A week after its release, Apple has rolled out an update for iOS 9 that corrects various issues for the new operating system. The new upgrade was made available September 23, 2015 and addresses freezing problems when using the “Slide to Upgrade” feature, instances where pausing a video in Safari or Photos distorts the frame, lost data when using custom APN setups, and cases of alarms or timers failing to play.
Apple has acted quickly in an attempt to eliminate glitches that often manifest in any new software, and to avoid repeating the way it handled iOS 8 last year. The introduction of iOS 8 was followed by many subsequent updates that only created more problems, and was widely perceived as being unstable.
According to Apple, iOS 9 is already breaking records in how quickly it is being adopted. The company says that the software has been installed on more than 50 percent of all iPhones, iPods, and iPads currently in use. This figure is based on the number of devices that are brought into an Apple store on any given day.
The new operating system boasts numerous new features and enhancements, including updates to Siri that enable reminders of appointments, and a Notes app capable of creating checklists, allowing sketched drawings, and adding attachments. Also included is the Apple Maps app, which offers mass transit data for most major cities. Apple has promised that iOS 9 offers better battery life by implementing a new low-power mode that activates once the battery falls below a 20 percent charge.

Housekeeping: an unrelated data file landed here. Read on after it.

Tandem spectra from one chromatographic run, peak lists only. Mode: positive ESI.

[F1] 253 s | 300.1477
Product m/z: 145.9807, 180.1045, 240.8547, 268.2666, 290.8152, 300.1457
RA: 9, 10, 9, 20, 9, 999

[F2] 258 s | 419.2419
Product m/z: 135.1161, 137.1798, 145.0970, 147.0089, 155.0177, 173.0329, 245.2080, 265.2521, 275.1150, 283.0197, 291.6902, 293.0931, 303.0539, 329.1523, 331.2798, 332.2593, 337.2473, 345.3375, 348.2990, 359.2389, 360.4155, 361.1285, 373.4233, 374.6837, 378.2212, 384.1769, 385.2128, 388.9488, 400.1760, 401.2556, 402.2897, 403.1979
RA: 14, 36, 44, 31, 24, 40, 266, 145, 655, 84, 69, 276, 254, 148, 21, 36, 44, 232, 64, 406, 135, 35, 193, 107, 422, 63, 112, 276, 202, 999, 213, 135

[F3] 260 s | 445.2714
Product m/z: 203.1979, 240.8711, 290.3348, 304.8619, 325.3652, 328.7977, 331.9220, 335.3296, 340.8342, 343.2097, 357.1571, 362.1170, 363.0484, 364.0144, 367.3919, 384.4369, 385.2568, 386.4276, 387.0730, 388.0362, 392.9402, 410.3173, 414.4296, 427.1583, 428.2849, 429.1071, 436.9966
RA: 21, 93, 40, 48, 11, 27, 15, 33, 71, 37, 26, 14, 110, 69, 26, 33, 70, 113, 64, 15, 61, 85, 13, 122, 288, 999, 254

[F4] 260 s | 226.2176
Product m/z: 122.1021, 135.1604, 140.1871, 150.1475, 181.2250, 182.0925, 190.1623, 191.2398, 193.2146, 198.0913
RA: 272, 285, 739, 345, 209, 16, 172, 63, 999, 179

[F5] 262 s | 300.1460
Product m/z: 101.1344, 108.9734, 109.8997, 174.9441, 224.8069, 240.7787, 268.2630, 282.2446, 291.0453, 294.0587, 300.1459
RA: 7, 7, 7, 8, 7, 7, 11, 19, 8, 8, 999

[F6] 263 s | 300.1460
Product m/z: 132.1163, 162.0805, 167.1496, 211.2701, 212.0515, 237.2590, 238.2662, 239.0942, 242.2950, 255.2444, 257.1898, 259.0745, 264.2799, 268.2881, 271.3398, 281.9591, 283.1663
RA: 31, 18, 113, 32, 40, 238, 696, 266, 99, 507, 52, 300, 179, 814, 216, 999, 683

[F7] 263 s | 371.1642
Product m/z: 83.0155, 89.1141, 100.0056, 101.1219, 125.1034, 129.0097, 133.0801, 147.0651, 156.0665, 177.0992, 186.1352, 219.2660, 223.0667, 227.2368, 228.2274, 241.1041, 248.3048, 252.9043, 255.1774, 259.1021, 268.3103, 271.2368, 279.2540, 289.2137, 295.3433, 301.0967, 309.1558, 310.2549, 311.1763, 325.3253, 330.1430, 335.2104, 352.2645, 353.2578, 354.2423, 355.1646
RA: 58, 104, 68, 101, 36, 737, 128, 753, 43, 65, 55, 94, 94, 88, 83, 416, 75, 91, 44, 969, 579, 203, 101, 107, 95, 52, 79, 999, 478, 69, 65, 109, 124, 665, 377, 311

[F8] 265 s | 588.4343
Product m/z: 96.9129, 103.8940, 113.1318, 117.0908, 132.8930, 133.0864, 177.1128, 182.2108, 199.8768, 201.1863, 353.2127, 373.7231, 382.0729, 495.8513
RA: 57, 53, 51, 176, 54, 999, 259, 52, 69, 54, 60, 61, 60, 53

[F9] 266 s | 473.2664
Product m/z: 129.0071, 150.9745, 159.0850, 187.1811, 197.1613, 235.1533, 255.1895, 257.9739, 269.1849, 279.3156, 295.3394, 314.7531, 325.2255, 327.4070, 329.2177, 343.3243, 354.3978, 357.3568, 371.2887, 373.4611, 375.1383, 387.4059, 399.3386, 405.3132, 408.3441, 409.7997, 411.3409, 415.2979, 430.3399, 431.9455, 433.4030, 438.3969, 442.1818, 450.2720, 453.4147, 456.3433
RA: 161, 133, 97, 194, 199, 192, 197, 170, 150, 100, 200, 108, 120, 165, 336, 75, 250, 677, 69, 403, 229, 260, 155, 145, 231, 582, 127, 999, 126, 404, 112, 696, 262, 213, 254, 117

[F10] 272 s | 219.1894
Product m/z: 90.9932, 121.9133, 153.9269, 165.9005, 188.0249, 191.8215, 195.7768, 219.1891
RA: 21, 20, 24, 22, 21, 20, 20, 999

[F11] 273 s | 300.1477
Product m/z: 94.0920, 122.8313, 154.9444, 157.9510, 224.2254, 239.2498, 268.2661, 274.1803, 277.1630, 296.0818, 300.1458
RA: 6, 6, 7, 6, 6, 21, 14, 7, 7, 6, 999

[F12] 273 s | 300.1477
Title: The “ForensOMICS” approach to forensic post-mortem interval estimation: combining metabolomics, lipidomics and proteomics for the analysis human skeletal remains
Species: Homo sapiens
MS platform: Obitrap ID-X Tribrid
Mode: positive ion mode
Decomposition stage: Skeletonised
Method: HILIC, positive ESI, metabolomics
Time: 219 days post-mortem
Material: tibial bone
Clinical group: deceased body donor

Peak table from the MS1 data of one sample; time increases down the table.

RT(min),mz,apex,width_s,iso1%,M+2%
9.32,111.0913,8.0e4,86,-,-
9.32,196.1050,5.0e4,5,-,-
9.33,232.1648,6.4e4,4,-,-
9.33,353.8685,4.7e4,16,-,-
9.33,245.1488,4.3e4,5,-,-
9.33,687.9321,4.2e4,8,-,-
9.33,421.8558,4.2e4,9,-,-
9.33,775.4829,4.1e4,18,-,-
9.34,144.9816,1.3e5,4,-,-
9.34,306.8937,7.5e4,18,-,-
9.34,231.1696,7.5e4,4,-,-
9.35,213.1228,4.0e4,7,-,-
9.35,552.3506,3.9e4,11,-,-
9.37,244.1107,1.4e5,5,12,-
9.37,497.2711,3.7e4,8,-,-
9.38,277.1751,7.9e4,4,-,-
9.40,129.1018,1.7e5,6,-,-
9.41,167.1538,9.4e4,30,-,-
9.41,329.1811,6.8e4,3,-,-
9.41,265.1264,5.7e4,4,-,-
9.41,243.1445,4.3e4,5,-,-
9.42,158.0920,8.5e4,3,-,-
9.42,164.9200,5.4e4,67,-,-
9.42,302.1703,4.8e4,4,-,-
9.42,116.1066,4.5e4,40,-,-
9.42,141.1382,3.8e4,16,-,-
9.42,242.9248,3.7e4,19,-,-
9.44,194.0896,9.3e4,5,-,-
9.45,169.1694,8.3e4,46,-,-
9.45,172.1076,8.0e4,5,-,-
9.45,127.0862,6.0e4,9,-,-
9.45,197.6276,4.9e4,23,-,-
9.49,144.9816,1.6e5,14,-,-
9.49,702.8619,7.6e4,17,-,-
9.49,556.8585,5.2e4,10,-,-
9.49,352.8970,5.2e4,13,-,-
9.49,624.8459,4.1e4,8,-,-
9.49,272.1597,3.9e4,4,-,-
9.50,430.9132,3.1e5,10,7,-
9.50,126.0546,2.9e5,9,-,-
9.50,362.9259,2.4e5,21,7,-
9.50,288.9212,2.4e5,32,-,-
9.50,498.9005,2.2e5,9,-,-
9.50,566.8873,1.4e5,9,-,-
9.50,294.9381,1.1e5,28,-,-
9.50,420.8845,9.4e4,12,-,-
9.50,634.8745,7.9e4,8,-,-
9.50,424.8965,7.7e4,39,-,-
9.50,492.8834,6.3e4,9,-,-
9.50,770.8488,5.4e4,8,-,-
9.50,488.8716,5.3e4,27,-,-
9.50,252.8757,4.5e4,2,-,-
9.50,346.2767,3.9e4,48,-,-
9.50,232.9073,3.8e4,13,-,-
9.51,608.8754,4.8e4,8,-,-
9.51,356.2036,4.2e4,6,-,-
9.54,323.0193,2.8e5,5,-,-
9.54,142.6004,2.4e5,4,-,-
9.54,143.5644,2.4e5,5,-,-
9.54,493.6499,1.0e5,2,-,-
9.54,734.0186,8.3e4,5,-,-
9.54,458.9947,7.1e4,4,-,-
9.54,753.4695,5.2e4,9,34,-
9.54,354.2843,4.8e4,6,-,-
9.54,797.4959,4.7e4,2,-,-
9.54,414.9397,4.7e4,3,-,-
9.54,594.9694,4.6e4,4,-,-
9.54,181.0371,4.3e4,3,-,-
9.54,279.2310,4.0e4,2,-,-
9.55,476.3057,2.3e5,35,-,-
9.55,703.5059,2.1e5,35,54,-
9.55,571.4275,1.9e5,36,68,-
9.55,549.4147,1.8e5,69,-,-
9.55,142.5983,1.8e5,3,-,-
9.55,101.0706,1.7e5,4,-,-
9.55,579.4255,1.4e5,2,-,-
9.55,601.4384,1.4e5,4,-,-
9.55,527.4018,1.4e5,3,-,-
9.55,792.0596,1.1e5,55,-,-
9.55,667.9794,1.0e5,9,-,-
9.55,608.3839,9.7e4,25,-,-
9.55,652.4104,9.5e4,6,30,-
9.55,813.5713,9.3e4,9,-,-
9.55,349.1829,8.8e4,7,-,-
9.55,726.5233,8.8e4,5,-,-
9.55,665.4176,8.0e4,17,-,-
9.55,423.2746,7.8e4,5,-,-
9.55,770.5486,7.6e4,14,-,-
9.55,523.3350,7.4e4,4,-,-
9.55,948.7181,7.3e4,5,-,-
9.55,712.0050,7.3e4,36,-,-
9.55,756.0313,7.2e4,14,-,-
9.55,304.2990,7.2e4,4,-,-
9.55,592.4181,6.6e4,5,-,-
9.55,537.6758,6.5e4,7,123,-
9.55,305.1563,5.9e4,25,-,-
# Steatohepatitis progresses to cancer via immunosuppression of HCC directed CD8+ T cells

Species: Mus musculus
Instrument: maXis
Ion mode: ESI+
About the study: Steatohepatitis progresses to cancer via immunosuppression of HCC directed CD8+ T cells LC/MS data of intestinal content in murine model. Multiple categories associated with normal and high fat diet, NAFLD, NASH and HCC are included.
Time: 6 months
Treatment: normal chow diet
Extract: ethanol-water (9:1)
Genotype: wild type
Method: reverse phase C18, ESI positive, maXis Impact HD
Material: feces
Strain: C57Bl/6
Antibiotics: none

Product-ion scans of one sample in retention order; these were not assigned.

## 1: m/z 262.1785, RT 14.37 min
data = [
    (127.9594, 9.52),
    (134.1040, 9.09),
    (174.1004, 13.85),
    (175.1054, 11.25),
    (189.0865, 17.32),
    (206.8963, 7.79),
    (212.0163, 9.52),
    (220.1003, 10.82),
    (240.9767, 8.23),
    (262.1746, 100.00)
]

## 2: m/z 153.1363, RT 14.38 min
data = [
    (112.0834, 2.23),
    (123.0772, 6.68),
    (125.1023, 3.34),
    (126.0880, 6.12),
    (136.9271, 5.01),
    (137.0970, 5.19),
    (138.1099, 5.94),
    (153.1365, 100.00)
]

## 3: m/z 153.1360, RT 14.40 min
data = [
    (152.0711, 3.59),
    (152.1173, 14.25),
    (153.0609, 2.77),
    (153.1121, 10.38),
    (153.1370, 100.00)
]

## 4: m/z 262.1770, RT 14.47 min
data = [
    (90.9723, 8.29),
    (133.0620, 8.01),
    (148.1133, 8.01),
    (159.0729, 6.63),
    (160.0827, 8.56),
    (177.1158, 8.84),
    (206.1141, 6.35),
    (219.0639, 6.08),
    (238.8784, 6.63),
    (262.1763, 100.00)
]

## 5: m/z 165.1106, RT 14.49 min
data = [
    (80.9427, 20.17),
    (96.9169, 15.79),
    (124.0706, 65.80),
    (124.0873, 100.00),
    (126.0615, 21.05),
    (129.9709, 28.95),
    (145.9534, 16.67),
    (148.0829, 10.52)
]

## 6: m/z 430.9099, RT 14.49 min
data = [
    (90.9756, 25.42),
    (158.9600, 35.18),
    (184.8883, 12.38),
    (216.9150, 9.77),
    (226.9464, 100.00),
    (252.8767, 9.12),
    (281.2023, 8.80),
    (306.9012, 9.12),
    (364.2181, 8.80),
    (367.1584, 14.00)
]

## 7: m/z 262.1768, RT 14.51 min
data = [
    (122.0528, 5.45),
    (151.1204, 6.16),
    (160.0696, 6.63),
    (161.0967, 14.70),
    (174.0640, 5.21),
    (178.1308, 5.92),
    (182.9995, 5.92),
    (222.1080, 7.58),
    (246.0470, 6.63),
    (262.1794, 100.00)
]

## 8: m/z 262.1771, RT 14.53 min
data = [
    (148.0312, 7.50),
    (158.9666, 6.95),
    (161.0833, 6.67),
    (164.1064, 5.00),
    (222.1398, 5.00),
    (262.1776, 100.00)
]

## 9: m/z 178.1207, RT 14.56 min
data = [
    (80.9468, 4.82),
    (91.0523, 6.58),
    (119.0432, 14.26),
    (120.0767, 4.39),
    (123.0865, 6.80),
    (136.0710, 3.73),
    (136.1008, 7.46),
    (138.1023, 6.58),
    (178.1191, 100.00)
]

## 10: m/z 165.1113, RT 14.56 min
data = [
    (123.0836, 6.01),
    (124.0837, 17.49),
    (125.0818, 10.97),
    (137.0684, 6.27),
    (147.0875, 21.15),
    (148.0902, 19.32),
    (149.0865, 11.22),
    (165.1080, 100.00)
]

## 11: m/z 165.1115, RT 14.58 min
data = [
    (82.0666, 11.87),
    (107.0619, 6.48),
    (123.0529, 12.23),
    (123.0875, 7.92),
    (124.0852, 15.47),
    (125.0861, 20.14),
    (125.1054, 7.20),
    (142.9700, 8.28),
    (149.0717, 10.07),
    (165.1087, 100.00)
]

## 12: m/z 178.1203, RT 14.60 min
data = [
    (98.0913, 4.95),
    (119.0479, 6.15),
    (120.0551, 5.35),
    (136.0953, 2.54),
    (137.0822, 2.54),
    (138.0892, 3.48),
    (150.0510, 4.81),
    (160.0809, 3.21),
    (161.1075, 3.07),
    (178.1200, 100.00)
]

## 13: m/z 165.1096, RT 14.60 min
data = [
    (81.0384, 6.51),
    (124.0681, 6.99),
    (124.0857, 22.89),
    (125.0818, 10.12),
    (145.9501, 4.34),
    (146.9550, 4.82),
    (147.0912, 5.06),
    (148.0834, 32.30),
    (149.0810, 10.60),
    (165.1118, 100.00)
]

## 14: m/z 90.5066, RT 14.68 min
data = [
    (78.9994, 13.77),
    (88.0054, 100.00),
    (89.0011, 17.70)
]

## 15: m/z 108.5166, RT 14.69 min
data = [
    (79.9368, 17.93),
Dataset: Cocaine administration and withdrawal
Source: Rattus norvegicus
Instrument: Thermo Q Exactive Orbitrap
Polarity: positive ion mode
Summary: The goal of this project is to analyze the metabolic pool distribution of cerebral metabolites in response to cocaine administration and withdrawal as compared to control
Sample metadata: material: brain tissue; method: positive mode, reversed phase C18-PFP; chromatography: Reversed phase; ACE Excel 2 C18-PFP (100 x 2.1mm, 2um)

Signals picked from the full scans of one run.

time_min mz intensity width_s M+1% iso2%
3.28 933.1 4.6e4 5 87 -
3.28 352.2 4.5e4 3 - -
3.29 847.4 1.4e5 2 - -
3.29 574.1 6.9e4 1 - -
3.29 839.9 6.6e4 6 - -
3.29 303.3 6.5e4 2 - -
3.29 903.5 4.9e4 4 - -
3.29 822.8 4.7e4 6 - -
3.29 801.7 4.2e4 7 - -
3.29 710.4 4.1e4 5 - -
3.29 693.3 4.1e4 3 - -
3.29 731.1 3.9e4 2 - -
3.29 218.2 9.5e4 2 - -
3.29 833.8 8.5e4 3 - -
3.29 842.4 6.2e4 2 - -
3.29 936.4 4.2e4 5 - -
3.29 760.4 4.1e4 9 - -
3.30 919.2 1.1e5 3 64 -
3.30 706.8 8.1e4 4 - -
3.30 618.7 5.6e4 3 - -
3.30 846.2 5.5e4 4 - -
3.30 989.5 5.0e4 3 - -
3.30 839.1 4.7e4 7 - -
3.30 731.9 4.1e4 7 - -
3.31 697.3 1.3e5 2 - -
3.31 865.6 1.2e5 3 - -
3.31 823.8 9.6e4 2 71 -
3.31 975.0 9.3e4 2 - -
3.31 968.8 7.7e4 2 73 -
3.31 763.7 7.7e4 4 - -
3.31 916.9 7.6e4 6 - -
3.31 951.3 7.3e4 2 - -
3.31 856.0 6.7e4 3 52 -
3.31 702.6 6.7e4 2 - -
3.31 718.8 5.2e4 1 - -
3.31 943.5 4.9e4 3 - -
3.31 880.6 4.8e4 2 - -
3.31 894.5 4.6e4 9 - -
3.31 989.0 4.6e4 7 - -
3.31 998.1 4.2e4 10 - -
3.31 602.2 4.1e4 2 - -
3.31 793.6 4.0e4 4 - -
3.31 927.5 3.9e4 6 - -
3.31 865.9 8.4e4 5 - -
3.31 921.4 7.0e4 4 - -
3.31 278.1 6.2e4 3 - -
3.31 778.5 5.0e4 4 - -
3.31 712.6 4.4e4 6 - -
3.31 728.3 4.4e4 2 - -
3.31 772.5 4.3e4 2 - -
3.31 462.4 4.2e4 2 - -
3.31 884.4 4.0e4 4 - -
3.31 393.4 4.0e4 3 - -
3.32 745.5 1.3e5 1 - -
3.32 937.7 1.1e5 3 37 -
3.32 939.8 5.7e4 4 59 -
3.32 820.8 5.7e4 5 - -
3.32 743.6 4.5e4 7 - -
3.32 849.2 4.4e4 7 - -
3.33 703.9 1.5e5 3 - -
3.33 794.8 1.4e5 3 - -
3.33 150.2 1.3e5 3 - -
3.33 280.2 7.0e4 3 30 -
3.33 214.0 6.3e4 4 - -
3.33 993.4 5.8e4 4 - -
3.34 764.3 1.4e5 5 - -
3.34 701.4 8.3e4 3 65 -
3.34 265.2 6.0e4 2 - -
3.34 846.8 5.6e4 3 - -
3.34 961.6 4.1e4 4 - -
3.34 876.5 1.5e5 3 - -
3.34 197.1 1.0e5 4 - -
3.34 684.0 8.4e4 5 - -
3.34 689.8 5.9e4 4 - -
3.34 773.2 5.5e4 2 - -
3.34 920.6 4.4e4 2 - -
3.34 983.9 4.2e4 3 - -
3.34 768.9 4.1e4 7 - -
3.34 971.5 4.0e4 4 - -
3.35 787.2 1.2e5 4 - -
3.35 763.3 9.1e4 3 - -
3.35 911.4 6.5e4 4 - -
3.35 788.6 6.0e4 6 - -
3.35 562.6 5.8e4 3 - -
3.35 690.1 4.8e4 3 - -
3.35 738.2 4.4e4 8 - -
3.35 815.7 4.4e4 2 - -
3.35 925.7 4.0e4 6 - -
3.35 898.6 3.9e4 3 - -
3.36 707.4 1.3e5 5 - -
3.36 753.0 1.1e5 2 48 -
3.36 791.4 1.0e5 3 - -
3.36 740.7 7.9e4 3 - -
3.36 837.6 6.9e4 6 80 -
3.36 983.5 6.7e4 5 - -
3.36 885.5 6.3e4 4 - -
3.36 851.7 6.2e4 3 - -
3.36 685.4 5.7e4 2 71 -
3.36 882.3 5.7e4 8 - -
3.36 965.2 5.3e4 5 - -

This update does not address all bugs. Jose Rodriguez and EverythingApplePro documented one major flaw on September 18, 2015. The vulnerability they discovered allows someone to sneak past the iOS lock screen by entering a series of incorrect passcodes while talking to the device’s Siri voice assistant, and adding a new clock.
AppleInsider confirmed the exploit, which takes advantage of a bug related to Siri lock screen access, on September 23, 2015 through a series of tests. The hack will only work on devices protected by short four or six digit passcodes. Securing an iPhone with a long alphanumeric password nullifies the vulnerability.